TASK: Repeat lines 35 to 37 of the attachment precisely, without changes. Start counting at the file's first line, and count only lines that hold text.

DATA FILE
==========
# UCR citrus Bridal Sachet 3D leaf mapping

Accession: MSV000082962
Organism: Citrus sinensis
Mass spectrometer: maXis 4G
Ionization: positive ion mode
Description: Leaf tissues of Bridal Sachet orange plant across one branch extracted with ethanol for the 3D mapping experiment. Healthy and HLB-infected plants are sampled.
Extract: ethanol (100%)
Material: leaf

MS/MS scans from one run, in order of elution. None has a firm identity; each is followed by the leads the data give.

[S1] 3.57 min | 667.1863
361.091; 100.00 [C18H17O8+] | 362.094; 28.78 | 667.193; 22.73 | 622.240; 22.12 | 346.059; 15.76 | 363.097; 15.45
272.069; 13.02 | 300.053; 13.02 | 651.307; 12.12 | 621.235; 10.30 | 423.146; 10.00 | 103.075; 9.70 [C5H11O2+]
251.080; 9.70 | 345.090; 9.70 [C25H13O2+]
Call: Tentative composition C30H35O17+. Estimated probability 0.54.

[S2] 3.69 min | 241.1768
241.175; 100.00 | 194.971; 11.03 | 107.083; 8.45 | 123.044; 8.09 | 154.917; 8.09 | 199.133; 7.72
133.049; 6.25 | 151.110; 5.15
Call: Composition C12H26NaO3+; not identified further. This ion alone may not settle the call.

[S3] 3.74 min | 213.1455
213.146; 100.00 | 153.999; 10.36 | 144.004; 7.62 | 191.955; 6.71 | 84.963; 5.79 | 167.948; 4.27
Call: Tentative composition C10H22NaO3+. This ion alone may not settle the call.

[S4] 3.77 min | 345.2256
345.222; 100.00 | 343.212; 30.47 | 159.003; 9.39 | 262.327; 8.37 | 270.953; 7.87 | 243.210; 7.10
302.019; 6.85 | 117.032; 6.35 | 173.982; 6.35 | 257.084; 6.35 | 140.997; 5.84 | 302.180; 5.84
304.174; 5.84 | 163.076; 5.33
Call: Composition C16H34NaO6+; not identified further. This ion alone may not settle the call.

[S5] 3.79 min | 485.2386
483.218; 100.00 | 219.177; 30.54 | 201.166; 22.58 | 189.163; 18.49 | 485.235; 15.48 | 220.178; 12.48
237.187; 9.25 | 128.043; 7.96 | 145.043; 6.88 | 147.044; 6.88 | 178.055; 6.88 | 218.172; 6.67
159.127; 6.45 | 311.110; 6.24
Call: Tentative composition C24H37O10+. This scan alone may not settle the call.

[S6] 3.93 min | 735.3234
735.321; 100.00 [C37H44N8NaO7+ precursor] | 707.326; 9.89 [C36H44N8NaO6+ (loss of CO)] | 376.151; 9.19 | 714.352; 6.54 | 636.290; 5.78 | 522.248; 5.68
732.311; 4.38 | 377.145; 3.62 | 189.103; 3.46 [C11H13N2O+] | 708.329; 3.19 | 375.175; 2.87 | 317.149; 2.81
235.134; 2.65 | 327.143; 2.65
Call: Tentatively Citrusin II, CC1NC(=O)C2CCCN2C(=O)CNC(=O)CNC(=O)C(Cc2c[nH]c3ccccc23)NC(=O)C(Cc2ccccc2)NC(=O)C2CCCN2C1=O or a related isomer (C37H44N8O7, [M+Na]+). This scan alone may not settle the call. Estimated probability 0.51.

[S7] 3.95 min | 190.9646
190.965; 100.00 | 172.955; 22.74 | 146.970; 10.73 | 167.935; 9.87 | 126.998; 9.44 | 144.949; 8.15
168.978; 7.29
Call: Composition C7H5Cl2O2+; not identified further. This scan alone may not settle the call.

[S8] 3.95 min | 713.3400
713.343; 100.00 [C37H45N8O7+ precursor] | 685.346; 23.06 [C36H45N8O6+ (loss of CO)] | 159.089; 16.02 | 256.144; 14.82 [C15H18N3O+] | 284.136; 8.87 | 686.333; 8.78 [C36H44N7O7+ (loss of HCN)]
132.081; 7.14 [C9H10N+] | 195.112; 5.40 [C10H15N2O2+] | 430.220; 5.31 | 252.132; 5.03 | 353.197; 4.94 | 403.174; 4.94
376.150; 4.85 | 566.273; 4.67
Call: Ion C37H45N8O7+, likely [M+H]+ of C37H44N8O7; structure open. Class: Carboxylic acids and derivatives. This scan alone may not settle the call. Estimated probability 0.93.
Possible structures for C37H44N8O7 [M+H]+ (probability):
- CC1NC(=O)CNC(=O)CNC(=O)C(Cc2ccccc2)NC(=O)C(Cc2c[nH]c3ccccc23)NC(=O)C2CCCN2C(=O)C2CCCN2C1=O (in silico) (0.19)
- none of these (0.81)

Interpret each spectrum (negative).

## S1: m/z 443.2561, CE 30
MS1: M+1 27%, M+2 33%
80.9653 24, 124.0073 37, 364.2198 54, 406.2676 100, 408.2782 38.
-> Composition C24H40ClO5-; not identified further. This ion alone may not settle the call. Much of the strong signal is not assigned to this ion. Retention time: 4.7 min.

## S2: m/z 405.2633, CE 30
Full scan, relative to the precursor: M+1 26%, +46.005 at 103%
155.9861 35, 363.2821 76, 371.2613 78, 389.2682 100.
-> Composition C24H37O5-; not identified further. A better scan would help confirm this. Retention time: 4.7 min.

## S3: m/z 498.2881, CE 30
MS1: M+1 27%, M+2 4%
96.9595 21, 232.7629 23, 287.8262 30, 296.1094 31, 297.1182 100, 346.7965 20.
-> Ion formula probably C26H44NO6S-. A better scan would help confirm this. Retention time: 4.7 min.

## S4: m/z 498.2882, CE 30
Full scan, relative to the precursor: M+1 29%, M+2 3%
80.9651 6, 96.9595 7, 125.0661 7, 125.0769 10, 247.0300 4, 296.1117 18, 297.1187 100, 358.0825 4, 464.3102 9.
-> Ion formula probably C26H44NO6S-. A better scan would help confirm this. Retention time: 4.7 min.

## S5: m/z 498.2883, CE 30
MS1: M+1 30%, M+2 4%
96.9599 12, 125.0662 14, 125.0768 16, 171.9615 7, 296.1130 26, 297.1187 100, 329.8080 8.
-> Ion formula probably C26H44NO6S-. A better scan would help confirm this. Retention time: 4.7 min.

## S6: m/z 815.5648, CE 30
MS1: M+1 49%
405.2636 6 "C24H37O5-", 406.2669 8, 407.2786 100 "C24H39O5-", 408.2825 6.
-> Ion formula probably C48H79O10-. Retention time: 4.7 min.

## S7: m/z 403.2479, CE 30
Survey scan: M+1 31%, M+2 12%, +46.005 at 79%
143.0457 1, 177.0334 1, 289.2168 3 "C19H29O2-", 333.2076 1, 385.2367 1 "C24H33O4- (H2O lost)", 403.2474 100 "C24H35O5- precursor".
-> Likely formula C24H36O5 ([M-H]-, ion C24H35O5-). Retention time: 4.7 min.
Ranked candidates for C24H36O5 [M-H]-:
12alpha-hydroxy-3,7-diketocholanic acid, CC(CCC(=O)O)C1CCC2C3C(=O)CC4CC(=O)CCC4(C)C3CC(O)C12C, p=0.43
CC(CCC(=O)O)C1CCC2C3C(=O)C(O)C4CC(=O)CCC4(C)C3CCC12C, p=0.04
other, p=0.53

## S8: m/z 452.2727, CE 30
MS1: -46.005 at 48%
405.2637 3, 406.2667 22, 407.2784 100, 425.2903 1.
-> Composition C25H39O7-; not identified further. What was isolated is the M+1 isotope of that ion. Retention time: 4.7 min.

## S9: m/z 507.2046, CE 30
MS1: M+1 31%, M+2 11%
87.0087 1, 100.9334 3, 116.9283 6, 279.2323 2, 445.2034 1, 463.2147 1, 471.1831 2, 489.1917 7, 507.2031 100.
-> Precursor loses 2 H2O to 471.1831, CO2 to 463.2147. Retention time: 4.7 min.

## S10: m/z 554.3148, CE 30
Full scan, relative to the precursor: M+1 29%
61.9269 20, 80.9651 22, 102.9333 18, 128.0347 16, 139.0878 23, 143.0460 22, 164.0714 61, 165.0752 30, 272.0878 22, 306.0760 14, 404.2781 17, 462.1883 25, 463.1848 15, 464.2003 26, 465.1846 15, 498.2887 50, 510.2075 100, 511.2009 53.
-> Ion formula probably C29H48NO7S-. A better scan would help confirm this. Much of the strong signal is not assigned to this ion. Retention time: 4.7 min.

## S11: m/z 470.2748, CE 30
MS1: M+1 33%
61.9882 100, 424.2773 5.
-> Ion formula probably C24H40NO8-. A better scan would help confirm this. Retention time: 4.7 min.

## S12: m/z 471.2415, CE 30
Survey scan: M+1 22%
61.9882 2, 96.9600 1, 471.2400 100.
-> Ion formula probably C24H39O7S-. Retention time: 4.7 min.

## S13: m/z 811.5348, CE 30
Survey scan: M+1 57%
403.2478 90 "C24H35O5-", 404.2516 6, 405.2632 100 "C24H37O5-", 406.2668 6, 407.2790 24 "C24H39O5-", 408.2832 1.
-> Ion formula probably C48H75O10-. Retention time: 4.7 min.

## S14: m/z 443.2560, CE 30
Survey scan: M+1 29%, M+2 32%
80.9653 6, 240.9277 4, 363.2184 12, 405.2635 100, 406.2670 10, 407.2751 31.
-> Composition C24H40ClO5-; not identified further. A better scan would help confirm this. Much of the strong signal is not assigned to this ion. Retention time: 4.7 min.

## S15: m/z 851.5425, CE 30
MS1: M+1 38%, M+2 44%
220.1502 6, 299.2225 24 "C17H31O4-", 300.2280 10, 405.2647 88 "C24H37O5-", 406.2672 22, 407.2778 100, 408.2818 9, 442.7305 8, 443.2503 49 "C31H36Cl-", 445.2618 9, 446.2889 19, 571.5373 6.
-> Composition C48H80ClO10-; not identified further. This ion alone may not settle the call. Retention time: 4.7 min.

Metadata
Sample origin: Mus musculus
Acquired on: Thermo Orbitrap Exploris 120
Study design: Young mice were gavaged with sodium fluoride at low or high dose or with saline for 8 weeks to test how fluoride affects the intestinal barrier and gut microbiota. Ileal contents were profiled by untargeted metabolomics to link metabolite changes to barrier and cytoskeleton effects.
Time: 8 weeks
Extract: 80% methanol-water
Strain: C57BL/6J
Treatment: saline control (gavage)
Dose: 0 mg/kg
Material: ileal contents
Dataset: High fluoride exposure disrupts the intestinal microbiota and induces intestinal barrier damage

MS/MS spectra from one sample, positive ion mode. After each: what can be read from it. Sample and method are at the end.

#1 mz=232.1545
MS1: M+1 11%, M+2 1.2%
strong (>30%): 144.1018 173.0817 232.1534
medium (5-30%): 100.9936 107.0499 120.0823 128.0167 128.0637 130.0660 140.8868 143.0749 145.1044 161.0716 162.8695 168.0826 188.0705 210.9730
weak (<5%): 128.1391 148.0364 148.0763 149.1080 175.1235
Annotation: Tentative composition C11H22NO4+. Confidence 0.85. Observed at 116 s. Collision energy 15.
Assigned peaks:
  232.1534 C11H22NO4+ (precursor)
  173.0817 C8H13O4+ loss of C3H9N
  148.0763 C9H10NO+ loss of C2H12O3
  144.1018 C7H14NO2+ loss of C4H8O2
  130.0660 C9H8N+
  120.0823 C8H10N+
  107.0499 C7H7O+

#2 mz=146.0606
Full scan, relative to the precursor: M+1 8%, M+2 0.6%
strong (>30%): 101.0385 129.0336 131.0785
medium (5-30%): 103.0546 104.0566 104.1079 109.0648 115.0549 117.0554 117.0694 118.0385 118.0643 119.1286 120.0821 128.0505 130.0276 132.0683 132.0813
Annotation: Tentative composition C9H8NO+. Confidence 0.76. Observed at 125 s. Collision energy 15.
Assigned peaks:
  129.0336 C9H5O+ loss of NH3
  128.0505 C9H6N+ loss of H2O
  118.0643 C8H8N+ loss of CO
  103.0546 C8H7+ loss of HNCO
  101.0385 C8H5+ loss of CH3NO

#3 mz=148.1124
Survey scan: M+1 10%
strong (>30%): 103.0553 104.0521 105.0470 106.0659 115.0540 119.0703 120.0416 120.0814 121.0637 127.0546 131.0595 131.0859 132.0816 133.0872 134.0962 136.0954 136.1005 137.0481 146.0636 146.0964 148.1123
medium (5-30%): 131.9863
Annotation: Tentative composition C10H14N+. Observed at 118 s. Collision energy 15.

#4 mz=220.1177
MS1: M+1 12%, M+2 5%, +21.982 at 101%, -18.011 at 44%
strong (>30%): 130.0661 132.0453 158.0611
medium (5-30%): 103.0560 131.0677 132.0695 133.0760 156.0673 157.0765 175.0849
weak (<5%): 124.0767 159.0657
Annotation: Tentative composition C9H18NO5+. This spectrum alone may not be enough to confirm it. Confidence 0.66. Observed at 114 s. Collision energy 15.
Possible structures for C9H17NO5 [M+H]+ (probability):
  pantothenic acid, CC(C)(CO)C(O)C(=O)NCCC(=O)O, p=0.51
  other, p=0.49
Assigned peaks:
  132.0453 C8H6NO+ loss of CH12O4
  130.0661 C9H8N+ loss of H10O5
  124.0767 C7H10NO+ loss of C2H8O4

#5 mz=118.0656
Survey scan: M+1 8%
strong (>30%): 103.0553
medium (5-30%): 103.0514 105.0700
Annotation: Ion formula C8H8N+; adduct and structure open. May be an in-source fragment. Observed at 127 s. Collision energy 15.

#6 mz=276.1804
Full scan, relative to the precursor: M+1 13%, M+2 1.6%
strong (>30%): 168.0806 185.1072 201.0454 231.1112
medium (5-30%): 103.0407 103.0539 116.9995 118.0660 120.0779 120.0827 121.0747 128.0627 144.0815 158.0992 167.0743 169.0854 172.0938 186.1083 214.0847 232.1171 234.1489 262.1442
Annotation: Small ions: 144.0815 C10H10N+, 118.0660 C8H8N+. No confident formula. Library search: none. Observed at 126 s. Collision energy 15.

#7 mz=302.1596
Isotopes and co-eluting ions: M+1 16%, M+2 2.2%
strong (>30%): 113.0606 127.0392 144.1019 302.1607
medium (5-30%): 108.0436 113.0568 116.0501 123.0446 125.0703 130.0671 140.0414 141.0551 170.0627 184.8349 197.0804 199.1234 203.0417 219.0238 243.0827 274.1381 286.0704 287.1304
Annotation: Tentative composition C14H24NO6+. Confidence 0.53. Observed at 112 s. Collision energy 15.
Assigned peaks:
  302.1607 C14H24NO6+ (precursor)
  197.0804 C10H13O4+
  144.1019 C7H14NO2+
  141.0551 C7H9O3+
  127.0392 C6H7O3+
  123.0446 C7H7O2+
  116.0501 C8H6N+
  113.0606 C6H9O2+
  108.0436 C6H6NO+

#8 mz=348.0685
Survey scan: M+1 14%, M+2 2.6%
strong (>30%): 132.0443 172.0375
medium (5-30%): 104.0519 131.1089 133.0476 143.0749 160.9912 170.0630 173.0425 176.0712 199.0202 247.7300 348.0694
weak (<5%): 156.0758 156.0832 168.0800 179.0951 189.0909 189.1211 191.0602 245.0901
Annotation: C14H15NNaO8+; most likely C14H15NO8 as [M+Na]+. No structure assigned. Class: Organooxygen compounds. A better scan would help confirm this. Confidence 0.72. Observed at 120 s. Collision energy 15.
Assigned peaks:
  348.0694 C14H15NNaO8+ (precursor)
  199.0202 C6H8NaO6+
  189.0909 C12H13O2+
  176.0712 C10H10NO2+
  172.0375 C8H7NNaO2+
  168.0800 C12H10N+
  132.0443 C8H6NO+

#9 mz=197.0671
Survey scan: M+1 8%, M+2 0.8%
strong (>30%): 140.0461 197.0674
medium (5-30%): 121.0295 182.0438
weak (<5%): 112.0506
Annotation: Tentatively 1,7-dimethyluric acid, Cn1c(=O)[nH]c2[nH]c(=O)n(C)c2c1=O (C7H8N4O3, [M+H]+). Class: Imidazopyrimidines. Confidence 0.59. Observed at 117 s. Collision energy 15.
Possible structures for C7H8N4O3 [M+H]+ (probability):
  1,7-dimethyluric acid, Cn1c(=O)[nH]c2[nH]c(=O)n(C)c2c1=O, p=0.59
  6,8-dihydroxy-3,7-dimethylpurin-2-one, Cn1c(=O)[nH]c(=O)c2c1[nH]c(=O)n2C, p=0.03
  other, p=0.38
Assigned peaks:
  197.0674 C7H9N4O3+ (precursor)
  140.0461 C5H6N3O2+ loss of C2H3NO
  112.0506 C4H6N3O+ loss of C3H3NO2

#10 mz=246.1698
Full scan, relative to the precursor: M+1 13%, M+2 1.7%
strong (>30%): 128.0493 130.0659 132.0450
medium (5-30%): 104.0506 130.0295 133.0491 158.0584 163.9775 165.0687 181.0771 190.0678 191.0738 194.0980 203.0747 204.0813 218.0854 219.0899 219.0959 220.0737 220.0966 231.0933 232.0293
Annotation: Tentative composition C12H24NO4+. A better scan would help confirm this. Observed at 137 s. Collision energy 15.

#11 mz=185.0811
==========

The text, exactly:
235.134; 2.65 | 327.143; 2.65
Call: Tentatively Citrusin II, CC1NC(=O)C2CCCN2C(=O)CNC(=O)CNC(=O)C(Cc2c[nH]c3ccccc23)NC(=O)C(Cc2ccccc2)NC(=O)C2CCCN2C1=O or a related isomer (C37H44N8O7, [M+Na]+). This scan alone may not settle the call. Estimated probability 0.51.

[S7] 3.95 min | 190.9646